I actually haven't had a chance to watch Say Yes to the Dress yet, but I just saw a commercial for it and remembered that Vicky posted about it. I was interested in watching it, but I've been reading One Perfect Day and just got to the chapter about wedding dresses and it's a real eye opener. Since I didn't step foot in a single bridal salon for my dress, I had no idea why women were told they had to buy their dresses so many months in advance. Alterations should take a couple weeks, not 6 months or more. So why does it take so long to get a wedding dress?
Bridal salons are in the market of selling the princess idea along with the idea that there's one perfect dress just for you (just like there's one perfect soulmate for you). When you try on the dresses in the salon, you're trying on samples meant for dozens of women to try on. Then they order the dress for you, giving you the sense that this dress is being made for you and you alone. And in a sense that's true in that it's not made until you order it. But, when the order comes through to the Asian wedding dress factory, it's still being made in a generic, cookie-cutter size. It has little to do with your actual measurements. Those measurements come in to play once the dress arrives back at the salon and they have the tailor fret over you to make the dress perfectly yours. This is such a manufactured scam. There's no practical reason why they can't keep different sizes in stock to sell you, like any other clothing store. It's just that "off-the-rack" appears "cheap," and you'll spend more money on that special made-just-for-you feeling. And it keeps the dress making costs down in that they're producing the cookie-cutter sizes instead of unique sizes (so, cheaper for the business but they don't exactly pass the savings on to the consumers).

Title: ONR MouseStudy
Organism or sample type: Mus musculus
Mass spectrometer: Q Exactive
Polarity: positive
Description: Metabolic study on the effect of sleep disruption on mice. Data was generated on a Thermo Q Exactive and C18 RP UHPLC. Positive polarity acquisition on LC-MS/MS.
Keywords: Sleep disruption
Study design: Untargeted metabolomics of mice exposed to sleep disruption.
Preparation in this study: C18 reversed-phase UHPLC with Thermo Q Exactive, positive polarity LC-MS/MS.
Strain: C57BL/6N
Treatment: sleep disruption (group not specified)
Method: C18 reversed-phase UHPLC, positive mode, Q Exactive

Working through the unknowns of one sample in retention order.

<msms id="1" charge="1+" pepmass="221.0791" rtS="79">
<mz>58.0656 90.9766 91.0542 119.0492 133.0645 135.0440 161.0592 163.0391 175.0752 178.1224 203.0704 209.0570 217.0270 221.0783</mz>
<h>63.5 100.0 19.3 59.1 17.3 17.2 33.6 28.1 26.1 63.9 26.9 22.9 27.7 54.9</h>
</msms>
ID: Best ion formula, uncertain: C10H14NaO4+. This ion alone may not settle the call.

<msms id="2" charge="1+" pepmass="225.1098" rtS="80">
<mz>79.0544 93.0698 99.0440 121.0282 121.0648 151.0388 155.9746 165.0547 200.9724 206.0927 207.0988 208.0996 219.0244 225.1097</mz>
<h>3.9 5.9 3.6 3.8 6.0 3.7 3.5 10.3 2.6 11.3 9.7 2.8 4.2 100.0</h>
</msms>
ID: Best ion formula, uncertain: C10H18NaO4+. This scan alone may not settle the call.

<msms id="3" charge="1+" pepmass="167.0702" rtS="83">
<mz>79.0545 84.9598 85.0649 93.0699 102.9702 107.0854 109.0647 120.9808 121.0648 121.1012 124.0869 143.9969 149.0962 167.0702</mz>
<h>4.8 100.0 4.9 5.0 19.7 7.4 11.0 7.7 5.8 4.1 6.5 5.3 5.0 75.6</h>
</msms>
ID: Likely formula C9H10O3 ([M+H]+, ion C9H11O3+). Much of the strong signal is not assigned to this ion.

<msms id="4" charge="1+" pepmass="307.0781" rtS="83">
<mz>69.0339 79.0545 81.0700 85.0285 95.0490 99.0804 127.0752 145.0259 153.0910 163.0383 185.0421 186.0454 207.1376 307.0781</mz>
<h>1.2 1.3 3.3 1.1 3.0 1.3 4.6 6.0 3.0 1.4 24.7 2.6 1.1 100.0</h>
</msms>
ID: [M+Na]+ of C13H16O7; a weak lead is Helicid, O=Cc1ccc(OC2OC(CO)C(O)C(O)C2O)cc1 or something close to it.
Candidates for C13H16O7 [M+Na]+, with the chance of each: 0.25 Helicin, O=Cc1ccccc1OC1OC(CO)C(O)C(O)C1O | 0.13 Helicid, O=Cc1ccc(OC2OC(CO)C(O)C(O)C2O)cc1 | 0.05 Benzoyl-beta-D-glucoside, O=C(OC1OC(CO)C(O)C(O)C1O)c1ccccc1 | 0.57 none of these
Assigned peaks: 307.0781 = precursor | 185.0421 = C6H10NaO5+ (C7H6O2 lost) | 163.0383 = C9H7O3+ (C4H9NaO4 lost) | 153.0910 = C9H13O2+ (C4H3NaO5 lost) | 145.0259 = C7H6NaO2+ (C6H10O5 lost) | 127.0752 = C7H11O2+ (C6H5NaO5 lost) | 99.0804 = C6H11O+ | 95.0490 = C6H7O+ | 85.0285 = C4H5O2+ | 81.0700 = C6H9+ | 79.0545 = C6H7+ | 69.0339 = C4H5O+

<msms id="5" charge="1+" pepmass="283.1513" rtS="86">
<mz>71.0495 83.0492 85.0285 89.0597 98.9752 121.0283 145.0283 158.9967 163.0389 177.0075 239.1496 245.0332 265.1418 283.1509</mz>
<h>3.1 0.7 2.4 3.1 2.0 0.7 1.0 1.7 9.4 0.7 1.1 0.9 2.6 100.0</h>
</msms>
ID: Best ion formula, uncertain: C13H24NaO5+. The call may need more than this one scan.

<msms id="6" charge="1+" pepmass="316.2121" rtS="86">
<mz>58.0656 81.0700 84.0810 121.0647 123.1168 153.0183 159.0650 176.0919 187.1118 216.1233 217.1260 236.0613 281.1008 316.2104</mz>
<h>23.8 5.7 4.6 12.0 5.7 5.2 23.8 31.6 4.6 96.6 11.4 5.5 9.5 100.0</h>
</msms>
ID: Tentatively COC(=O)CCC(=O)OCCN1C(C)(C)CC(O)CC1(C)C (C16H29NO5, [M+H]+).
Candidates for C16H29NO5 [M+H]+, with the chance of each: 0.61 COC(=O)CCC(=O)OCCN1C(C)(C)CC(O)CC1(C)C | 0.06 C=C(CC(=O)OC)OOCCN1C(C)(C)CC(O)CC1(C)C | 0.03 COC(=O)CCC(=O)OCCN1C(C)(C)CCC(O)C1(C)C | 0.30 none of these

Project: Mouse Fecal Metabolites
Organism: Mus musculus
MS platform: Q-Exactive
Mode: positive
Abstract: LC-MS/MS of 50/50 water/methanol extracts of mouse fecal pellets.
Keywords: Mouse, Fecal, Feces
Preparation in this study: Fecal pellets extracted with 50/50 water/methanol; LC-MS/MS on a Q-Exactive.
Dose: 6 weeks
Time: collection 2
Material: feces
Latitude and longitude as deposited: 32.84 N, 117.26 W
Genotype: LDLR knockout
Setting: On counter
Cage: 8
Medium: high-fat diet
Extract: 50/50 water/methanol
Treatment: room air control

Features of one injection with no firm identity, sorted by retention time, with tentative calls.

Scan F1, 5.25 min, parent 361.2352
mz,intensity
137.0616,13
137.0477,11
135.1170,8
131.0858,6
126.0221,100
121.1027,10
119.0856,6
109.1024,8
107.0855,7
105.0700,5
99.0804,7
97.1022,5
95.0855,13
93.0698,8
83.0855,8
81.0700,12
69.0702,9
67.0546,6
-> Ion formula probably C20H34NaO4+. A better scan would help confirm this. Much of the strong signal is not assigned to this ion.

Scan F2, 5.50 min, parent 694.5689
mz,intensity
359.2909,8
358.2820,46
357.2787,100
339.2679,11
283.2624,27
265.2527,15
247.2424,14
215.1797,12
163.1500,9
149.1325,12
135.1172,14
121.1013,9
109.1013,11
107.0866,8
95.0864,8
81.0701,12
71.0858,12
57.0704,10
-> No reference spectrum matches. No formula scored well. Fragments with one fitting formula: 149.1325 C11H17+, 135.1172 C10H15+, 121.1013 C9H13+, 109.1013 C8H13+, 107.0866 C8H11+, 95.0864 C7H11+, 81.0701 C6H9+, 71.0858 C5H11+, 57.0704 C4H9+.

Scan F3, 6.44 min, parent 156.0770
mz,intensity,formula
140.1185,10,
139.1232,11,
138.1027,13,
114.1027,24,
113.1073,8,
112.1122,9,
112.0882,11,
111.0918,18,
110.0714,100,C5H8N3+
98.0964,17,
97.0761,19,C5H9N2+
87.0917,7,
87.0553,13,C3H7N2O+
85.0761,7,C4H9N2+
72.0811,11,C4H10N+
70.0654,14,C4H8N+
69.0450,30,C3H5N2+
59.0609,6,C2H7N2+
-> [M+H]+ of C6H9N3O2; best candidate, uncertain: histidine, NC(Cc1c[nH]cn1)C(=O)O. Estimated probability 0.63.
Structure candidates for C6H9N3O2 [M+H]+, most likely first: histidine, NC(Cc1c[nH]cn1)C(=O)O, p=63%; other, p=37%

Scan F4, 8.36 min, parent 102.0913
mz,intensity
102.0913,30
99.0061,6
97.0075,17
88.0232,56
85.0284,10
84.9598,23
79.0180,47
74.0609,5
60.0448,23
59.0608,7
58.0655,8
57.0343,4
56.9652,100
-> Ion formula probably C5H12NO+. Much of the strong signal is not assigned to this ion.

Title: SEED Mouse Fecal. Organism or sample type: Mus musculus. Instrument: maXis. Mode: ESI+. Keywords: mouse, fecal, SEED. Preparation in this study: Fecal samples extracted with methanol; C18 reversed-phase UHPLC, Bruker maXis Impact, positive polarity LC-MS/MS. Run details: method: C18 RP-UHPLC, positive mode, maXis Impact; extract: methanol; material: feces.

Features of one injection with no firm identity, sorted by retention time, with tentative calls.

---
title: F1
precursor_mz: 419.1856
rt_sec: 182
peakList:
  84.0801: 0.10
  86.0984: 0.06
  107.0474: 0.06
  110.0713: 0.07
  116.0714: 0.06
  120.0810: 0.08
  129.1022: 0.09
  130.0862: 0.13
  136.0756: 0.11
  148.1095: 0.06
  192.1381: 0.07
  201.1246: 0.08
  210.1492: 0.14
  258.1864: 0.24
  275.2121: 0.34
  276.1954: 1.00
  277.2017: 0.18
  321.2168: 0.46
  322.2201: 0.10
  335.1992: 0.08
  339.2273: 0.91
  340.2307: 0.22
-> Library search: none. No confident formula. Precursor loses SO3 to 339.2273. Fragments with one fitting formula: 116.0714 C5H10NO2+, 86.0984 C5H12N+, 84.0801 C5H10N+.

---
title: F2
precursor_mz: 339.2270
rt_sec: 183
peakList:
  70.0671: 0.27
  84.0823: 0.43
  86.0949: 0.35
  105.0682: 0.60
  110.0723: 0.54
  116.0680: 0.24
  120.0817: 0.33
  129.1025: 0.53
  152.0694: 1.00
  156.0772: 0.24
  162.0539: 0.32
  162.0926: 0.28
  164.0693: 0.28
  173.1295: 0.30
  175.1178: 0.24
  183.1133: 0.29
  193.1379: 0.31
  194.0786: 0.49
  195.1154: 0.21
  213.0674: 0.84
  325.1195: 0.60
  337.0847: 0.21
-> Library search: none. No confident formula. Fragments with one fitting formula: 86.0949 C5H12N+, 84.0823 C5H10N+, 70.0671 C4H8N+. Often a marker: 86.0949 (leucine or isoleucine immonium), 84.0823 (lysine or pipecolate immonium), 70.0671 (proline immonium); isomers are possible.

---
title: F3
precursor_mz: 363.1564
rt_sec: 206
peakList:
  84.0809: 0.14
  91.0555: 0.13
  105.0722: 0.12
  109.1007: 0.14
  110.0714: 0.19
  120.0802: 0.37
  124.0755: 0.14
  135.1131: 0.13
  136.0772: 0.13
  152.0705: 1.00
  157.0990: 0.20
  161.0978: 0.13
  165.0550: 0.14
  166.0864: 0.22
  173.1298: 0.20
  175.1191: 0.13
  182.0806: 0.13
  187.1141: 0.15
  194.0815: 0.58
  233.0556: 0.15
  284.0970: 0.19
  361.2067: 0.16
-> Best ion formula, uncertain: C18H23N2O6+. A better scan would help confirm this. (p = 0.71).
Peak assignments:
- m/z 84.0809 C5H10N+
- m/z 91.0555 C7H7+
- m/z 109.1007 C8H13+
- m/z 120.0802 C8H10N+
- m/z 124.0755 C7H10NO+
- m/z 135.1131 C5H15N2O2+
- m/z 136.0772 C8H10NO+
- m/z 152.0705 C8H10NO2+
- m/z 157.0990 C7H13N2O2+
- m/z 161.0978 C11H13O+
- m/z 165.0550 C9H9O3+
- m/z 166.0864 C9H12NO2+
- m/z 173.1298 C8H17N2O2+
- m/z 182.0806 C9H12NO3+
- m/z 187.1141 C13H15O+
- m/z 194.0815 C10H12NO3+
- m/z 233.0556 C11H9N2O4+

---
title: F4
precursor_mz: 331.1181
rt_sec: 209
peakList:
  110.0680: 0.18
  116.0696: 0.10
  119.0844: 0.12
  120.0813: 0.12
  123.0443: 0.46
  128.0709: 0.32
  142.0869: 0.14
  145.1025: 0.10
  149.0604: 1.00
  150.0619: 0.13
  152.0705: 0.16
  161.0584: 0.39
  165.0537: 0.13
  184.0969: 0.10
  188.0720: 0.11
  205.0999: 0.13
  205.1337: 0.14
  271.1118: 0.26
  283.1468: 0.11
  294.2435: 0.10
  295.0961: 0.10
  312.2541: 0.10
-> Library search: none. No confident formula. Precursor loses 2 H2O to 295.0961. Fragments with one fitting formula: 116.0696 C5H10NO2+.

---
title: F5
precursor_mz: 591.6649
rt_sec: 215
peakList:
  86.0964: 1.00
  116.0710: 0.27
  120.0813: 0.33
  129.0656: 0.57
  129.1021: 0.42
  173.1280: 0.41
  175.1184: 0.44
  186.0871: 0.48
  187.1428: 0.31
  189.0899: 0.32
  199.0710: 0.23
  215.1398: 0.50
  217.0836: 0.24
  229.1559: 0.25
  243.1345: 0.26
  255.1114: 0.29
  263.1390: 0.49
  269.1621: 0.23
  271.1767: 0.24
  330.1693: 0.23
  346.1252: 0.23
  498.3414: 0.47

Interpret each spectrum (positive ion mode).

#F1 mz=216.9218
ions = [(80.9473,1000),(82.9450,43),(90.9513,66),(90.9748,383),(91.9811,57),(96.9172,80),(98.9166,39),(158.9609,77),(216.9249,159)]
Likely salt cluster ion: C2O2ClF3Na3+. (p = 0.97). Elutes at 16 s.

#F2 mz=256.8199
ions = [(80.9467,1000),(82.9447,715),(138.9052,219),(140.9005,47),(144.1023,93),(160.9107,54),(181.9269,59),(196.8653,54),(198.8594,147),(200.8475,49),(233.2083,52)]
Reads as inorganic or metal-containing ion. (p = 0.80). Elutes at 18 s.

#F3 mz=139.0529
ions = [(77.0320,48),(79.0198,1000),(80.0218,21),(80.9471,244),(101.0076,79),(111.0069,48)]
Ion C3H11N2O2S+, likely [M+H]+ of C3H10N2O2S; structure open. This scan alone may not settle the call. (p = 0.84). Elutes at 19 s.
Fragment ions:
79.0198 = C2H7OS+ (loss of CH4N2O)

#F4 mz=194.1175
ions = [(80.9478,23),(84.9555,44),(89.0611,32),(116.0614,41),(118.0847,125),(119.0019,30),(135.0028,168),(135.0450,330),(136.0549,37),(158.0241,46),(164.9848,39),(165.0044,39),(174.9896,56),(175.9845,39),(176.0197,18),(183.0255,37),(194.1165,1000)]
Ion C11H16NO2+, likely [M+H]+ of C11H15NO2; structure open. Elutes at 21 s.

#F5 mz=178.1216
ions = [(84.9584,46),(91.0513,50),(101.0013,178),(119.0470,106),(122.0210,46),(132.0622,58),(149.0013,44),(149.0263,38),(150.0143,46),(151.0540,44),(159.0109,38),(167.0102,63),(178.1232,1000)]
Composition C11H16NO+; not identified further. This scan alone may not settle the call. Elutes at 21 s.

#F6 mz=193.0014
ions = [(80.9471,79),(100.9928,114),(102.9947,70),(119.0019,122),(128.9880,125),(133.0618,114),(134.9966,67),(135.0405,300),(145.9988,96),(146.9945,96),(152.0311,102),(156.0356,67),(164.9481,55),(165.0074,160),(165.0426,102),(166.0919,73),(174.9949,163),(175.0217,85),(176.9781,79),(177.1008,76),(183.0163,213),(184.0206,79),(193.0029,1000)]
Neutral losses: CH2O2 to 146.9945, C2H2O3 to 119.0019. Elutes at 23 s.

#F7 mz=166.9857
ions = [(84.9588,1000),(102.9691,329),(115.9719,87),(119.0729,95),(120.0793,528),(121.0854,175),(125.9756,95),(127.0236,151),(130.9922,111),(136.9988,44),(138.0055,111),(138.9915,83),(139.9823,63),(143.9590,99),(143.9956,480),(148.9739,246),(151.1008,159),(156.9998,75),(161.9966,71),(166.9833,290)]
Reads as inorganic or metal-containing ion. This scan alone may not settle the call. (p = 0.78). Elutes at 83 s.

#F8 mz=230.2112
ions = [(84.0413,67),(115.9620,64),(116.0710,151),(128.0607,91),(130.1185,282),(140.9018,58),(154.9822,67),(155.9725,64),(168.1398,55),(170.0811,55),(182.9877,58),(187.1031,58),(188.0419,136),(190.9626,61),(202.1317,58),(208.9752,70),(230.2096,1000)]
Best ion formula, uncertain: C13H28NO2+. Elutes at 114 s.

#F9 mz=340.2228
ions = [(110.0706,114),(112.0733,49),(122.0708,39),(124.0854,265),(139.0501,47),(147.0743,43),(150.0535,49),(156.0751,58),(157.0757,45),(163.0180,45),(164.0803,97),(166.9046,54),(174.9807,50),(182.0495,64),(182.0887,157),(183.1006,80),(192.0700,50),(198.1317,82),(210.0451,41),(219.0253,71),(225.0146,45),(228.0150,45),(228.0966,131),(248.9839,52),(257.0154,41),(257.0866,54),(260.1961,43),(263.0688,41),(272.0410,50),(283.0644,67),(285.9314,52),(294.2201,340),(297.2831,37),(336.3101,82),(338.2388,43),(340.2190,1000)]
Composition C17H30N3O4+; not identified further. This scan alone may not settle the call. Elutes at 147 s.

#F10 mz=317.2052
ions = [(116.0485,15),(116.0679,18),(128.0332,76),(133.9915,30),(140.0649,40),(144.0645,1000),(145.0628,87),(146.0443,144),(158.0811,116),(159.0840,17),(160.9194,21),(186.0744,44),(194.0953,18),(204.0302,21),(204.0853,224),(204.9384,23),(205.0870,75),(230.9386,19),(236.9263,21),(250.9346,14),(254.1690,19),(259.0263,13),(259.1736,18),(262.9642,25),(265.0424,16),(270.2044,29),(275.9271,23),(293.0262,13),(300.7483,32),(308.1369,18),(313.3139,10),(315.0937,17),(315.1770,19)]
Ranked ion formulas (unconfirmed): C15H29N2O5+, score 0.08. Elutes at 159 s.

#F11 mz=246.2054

Business consultants advise dress salespeople to avoid "untraditional" or "unconventional" brides because they will lose patience with the process and won't spend money on the wedding dress dream. Heaven forbid a woman wants to be practical about her wedding dress! That's bad for business. That's partially where David's Bridal comes in, in that you can theoretically buy a dress one morning and wear it that afternoon. As you can imagine, bridal salon owners abhor David's Bridal because they are ruining the "one perfect dress" sales pitch, I mean dream. (Although David's Bridal isn't perfect either. They are a business filling a niche, re-scripting the bridal dream.)
Reading this book has fueled a number of rants that I'm working on for further posts.